A Showa Denko spokesperson said that it is reviewing both companies’ business portfolios, but declined to elaborate. Showa Denko is currently reviewing businesses remotely due to COVID-19, but the outbreak is not expected to delay the process, the spokesperson noted.
Showa Denko’s CEO Kohei Morikawa noted during its earnings presentation on 13 February that Showa Denko will conduct sizeable divestitures due to the consolidation with Hitachi Chemical.
Hitachi Chemical declined to comment.
Hitachi Chemical’s powder metal business
One of these beauty parades was to select a sellside advisor for Hitachi Chemical’s powder metal business, the second source said. It is considered a non-core business, several of the sources added. It could not be determined by the time of publication whether a sellside advisor was retained for the sale of this business.
Advisors have been pitching the powder metal business to potential buyers including private equity firms, the fourth source noted.
Hitachi Chemical’s powder metal products business includes the manufacture of structural parts for automotive/motorcycle engines and bearings.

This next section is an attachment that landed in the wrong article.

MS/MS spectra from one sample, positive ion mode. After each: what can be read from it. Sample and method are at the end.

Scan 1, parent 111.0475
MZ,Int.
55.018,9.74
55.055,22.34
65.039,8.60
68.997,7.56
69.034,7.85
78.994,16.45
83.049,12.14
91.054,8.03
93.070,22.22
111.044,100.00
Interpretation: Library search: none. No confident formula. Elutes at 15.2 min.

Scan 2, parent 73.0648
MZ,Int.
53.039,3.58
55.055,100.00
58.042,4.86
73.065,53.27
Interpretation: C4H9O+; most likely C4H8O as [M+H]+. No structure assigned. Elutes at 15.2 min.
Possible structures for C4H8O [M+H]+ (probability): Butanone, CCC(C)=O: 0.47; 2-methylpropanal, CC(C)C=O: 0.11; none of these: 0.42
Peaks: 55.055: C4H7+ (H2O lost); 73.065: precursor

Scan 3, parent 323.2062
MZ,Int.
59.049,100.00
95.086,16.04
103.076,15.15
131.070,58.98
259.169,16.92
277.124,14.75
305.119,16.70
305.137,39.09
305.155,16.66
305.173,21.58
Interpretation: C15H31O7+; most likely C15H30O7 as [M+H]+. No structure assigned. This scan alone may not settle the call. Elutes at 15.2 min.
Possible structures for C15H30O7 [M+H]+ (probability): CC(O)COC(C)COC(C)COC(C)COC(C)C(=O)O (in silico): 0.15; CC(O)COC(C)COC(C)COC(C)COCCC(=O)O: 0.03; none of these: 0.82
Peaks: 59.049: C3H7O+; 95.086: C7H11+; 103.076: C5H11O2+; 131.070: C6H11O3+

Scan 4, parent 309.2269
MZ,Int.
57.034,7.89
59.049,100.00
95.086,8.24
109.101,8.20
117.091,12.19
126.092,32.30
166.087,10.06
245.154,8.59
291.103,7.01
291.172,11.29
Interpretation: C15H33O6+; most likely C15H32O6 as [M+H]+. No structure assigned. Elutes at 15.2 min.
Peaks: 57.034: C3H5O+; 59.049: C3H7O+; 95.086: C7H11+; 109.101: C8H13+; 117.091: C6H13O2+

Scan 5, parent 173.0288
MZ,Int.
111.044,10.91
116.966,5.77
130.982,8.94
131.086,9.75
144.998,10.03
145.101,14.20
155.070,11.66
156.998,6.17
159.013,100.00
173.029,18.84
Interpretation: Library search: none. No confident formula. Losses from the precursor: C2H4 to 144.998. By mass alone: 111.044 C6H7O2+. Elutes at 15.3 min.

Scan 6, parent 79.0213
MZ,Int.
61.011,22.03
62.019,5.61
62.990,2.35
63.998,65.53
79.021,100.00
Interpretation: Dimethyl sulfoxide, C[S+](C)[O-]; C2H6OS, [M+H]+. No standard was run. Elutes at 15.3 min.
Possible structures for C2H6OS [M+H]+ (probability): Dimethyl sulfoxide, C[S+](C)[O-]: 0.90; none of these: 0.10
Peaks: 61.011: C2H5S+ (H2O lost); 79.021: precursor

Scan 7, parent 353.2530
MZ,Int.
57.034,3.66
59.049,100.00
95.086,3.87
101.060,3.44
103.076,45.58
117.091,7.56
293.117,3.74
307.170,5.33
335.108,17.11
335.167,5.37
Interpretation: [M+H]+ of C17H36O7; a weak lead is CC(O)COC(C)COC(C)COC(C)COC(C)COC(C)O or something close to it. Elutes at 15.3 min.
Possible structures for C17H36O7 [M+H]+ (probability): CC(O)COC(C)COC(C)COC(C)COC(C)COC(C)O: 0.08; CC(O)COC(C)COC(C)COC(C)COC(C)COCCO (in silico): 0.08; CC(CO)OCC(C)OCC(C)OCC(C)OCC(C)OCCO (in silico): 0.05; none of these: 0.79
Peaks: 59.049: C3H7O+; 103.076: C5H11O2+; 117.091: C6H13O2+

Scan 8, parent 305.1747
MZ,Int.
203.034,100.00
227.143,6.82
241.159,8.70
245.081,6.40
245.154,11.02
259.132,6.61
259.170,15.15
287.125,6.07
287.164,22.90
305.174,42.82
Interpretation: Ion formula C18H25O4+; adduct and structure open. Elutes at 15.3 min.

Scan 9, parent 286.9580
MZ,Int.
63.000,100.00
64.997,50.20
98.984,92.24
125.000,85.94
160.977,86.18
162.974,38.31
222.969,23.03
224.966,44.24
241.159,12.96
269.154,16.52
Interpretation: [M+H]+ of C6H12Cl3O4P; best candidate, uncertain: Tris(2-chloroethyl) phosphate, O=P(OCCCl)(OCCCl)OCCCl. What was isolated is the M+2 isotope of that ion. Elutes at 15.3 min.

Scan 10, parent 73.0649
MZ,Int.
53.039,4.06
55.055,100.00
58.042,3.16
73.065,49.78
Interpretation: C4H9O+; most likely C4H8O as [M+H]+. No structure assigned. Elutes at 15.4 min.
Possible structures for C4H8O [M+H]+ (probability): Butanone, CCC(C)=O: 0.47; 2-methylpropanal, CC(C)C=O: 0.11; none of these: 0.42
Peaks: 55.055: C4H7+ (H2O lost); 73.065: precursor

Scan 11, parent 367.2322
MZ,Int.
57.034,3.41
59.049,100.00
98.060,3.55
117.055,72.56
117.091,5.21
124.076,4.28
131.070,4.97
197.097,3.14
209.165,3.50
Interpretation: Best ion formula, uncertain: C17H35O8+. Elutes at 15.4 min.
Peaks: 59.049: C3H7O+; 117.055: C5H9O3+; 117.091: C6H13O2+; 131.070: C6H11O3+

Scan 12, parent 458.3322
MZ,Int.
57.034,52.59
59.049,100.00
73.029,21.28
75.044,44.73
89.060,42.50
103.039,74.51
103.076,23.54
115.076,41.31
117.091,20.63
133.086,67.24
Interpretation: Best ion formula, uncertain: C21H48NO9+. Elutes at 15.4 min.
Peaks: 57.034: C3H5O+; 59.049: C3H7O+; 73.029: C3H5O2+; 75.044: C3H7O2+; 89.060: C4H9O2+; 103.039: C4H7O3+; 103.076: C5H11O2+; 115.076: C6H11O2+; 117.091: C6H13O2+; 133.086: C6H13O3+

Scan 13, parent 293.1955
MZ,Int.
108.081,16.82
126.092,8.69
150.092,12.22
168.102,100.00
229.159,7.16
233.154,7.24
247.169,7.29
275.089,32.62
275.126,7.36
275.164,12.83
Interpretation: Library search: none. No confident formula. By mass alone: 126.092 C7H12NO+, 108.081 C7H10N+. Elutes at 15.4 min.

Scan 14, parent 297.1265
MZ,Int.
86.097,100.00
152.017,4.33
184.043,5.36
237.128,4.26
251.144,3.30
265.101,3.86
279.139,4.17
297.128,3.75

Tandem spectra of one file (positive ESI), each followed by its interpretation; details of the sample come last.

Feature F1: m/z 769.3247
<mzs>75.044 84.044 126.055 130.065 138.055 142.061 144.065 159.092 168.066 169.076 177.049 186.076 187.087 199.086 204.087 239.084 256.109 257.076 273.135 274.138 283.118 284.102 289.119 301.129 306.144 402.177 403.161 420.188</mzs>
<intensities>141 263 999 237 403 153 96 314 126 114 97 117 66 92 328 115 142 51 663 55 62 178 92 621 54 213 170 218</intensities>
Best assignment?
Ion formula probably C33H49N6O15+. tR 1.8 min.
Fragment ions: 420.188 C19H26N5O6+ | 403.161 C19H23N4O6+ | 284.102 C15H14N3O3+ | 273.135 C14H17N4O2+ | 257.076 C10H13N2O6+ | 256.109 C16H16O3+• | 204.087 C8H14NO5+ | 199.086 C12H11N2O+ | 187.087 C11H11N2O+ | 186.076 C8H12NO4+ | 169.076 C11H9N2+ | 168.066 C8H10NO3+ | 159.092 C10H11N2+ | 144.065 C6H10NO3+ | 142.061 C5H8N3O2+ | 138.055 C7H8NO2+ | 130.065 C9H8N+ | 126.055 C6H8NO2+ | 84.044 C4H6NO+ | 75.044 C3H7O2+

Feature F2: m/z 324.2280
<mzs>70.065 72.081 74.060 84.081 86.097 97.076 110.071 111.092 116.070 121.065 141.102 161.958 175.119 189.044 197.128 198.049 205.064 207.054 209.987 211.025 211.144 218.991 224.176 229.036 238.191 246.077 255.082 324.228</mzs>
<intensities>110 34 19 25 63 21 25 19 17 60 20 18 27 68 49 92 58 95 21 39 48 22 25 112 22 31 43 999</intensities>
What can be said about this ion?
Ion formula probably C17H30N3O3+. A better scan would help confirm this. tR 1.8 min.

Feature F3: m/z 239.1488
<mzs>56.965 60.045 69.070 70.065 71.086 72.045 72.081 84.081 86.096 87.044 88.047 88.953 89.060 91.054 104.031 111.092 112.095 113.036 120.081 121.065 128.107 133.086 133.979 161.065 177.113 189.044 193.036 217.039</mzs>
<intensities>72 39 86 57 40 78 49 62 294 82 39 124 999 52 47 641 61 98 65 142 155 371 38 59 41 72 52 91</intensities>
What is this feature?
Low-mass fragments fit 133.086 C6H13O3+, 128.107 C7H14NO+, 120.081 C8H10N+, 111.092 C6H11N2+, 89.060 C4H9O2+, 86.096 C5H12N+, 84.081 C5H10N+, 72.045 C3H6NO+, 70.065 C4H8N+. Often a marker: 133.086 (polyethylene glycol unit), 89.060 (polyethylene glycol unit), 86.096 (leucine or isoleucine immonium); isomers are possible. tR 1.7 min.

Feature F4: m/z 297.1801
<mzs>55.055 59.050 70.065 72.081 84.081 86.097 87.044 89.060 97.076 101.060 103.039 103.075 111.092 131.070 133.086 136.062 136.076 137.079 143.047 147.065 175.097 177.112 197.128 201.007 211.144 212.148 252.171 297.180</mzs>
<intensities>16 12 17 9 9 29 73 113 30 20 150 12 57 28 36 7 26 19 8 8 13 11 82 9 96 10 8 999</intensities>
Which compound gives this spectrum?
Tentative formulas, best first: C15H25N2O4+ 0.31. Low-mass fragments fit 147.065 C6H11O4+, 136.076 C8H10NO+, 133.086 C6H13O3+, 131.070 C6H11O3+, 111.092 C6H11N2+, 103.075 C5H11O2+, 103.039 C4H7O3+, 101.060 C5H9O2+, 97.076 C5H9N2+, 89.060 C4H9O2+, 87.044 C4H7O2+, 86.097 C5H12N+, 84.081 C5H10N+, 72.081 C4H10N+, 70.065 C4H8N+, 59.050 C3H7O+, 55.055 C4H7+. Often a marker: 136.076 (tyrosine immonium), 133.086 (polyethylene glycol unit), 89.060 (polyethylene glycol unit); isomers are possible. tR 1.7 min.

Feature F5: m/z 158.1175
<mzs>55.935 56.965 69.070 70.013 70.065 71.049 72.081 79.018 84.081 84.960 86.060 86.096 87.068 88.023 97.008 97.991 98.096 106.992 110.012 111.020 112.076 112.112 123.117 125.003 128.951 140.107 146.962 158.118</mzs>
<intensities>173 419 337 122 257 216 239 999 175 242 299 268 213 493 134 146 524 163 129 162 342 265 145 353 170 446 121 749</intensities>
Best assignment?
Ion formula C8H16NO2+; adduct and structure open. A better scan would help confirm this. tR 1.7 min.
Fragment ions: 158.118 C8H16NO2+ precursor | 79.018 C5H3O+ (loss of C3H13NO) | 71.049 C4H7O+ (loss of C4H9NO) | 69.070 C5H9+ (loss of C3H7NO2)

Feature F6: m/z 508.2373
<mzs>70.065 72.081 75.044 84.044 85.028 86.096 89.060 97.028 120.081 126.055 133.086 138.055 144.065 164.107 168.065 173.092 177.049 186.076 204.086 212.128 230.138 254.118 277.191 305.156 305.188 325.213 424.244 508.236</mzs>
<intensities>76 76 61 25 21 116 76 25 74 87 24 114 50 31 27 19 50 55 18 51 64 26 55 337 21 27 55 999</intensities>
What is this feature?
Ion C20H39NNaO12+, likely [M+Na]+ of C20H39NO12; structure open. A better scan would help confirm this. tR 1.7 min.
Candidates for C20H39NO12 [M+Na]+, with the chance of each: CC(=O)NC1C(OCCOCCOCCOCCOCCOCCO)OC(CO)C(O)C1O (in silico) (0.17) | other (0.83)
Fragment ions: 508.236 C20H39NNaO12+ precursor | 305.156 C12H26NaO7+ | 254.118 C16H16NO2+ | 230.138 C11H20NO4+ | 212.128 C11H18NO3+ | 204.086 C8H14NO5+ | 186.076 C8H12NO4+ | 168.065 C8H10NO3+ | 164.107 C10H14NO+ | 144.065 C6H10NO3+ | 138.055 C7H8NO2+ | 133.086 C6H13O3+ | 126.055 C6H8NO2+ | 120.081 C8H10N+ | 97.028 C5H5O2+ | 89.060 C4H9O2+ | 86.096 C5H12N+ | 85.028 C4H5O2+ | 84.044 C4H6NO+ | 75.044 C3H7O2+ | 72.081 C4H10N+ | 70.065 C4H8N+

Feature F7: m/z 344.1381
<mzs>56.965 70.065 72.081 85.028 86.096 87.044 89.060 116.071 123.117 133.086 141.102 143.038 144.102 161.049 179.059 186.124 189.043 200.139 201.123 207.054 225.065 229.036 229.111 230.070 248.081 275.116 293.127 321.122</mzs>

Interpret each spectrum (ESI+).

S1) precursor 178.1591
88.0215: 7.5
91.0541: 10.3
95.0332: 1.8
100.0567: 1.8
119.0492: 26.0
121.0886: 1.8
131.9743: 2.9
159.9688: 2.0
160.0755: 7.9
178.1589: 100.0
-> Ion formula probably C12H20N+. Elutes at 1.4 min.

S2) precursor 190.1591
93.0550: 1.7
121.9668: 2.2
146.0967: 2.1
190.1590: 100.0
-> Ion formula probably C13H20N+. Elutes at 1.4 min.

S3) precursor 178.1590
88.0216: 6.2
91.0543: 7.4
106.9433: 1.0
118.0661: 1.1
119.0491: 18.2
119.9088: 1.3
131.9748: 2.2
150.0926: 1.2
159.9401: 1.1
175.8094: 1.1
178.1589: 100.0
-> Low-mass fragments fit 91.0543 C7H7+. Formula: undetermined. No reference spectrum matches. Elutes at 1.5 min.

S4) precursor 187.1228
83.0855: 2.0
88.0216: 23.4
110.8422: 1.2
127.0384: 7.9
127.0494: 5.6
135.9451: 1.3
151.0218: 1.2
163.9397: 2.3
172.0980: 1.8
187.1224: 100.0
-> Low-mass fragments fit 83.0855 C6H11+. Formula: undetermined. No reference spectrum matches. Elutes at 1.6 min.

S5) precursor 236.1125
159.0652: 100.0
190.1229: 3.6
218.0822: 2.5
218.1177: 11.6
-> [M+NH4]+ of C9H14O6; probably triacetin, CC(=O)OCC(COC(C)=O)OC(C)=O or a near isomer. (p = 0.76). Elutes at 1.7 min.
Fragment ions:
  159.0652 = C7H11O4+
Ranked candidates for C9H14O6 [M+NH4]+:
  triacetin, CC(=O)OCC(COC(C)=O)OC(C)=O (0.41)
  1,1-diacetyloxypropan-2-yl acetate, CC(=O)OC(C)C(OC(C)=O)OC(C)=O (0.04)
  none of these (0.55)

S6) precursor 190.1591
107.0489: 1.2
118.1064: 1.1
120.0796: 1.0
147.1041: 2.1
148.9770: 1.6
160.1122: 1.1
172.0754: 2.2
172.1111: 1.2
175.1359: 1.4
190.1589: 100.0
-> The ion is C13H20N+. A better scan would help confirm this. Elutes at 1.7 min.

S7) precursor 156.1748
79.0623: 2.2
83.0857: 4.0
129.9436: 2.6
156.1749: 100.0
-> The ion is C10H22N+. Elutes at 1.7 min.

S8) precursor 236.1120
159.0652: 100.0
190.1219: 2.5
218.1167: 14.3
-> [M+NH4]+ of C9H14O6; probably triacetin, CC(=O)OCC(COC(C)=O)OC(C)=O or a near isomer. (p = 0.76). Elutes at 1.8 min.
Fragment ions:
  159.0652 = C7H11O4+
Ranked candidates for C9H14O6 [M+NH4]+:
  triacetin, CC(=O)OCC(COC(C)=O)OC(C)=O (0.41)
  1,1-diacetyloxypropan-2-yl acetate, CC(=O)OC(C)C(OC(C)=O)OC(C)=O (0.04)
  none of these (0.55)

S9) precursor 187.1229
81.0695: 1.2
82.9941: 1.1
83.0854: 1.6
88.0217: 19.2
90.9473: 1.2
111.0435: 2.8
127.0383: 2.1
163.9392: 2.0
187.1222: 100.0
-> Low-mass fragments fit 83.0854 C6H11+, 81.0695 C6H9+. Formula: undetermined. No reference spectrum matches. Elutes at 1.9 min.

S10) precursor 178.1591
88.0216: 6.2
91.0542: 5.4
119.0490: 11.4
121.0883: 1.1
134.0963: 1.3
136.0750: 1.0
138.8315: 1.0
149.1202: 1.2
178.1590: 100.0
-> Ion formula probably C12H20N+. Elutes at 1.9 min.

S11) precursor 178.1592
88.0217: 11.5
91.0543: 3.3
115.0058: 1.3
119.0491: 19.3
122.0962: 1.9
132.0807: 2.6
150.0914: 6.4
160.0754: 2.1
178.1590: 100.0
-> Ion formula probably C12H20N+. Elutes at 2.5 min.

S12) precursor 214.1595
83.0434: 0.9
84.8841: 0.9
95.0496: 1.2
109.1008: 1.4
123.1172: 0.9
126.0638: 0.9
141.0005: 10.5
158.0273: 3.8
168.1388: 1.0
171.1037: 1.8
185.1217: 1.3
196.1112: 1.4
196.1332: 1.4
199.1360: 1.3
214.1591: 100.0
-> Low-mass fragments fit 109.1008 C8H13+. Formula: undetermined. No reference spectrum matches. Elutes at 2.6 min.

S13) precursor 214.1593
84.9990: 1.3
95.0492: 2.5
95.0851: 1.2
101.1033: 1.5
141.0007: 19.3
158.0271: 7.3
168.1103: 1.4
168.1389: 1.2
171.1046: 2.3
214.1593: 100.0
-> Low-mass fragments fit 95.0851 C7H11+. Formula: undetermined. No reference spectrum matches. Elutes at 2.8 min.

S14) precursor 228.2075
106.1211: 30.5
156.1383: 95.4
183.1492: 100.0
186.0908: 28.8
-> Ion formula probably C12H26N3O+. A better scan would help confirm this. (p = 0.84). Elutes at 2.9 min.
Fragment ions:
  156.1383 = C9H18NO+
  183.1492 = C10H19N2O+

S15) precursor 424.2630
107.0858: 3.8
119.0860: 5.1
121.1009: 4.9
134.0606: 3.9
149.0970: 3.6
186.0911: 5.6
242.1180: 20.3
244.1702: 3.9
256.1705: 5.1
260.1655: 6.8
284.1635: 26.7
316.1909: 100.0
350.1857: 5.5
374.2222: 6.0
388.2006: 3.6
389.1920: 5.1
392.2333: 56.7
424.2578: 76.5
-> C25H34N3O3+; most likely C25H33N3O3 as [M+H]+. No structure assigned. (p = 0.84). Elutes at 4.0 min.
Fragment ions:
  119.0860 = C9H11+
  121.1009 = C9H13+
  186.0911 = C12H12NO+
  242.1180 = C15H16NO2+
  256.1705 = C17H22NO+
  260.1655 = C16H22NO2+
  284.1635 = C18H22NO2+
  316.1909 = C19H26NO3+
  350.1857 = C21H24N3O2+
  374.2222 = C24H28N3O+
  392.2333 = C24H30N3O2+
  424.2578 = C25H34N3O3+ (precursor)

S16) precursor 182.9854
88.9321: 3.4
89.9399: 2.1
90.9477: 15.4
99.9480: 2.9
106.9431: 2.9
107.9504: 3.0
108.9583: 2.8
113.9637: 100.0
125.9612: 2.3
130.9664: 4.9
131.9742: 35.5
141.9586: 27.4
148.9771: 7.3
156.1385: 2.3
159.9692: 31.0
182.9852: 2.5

Mikiya Yamada, senior analyst at Mizuho Securities, noted that the powder metal business as well as the automotive brake business may have limited synergies with the other advanced materials businesses that Showa Denko and Hitachi Chemical intend to focus on in the automotive segment.
Hitachi Chemical’s lead-storage battery business
Hitachi Chemical’s lead-storage battery business for automobiles is widely considered to be a non-core business, the sources said.
Private equity firms such as Brookfield and Apollo Global Management are likely to be among those keen on this business, the fifth source said. Japanese private equity firm Japan Industrial Partners (JIP) may also be interested, the sixth source added.
Brookfield and Apollo had been among those bidding for Wisconsin-based Johnson Controls International’s power solution business, which comprises lead-acid batteries for automobiles and others, when it was up for the sale in 2018, according to previous reports. Brookfield bagged the deal for USD 13.2bn, as announced.